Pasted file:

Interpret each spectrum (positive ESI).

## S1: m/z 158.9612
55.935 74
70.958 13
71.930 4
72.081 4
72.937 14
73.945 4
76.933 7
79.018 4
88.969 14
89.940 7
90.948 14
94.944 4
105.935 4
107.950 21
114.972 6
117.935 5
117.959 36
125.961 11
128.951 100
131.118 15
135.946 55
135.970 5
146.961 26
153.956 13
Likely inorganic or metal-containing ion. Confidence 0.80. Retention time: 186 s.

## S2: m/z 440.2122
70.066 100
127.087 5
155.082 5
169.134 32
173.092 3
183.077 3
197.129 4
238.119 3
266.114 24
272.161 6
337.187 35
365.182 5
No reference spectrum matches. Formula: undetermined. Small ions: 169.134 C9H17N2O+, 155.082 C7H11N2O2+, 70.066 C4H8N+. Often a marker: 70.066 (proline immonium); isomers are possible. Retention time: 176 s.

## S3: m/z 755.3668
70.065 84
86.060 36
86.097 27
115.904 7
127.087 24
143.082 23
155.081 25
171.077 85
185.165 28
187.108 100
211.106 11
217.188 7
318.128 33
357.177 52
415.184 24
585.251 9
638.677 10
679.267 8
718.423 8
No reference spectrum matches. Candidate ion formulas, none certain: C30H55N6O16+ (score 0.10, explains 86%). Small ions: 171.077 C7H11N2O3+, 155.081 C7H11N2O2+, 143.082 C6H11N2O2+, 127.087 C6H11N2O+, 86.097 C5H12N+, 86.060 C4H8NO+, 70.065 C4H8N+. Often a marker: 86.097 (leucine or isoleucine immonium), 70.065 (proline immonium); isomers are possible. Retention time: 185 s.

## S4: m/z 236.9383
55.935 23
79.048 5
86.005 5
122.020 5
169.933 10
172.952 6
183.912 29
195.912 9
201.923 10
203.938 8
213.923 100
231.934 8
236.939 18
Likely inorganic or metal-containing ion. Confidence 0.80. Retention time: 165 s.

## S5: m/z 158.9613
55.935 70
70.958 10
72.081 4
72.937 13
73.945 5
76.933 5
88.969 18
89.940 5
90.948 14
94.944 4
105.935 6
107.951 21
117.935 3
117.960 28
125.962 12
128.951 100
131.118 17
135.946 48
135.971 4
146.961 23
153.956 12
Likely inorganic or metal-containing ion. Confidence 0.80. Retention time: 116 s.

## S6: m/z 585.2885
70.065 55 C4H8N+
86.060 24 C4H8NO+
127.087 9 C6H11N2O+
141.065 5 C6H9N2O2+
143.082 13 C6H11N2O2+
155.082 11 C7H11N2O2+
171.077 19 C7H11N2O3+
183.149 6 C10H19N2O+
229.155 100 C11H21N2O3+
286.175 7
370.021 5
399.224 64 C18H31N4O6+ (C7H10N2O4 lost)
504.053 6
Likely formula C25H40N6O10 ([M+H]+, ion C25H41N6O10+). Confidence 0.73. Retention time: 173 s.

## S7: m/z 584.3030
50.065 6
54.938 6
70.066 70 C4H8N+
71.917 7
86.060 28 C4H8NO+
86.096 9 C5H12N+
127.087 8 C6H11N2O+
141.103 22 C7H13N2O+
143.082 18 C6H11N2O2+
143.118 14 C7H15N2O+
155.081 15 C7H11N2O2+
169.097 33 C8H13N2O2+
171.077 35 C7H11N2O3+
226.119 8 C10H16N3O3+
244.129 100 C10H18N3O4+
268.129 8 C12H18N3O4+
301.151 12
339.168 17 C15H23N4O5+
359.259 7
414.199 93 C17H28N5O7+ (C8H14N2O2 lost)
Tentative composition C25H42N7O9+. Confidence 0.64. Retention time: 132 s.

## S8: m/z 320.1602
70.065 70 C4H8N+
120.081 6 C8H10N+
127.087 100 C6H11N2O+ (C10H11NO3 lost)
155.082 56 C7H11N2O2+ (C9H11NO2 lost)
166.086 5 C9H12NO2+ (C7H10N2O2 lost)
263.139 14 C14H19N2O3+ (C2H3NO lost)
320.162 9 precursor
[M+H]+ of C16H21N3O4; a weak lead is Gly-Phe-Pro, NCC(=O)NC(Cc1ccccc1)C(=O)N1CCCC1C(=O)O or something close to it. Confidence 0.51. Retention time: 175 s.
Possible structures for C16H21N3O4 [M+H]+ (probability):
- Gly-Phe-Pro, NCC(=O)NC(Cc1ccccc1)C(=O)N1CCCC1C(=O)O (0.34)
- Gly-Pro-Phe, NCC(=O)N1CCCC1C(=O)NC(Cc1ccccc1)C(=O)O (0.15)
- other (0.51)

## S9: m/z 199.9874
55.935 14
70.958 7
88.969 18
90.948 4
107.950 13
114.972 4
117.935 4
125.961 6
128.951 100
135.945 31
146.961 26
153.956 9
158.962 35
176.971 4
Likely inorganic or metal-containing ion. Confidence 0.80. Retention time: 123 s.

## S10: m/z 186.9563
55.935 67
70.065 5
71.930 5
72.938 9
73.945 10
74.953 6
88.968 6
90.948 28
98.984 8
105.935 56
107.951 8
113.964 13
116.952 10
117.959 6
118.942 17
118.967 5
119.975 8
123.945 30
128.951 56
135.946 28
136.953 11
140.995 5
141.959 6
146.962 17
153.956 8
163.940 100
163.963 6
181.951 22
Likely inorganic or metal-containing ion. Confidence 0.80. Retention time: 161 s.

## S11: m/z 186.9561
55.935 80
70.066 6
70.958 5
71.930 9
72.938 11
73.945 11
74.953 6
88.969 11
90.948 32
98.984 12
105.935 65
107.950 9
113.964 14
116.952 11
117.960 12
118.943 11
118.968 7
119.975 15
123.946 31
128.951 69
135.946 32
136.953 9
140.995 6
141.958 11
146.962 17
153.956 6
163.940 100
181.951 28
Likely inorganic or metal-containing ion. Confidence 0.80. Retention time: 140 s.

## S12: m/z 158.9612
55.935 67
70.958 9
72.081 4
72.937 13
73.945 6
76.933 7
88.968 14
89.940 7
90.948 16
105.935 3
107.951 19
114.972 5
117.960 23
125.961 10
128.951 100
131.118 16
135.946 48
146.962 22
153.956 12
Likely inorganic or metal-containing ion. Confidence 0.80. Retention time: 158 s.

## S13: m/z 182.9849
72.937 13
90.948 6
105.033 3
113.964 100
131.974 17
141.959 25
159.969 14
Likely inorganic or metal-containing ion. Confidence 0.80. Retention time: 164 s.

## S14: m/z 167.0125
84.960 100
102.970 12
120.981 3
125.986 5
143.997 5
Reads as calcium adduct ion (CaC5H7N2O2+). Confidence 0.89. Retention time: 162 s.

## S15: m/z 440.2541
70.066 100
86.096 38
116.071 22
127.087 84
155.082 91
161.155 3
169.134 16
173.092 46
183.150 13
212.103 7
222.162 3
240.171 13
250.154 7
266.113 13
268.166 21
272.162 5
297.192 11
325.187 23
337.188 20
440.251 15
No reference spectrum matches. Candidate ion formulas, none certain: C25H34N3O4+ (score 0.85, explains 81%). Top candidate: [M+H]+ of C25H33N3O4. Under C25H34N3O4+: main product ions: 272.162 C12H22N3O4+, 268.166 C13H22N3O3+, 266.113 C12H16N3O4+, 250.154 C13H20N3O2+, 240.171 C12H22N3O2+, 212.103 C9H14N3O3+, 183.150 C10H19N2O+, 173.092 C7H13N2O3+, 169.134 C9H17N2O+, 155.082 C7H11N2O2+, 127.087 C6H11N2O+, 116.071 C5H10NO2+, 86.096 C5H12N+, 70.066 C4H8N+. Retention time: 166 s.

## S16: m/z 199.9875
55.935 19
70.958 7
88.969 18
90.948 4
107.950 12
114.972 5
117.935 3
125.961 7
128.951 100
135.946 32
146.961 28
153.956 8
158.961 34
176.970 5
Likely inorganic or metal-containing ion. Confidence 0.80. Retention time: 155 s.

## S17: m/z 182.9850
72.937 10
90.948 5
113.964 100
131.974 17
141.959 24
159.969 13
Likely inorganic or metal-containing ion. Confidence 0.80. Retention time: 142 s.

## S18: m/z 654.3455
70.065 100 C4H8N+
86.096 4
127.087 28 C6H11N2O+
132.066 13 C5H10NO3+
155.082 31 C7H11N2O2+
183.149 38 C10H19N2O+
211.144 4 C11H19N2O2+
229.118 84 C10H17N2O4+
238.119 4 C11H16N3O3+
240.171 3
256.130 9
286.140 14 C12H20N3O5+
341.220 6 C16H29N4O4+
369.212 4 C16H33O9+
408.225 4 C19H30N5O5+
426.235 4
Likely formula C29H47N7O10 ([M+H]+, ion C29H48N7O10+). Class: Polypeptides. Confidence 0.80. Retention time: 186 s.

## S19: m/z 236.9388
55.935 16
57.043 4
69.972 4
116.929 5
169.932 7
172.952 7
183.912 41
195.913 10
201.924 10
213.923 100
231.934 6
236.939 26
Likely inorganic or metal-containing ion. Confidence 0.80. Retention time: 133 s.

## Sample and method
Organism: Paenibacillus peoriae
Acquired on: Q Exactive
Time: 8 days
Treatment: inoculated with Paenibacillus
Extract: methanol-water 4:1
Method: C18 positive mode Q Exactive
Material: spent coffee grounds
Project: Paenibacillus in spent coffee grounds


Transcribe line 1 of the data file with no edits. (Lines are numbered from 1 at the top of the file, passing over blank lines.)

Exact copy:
Interpret each spectrum (positive ESI).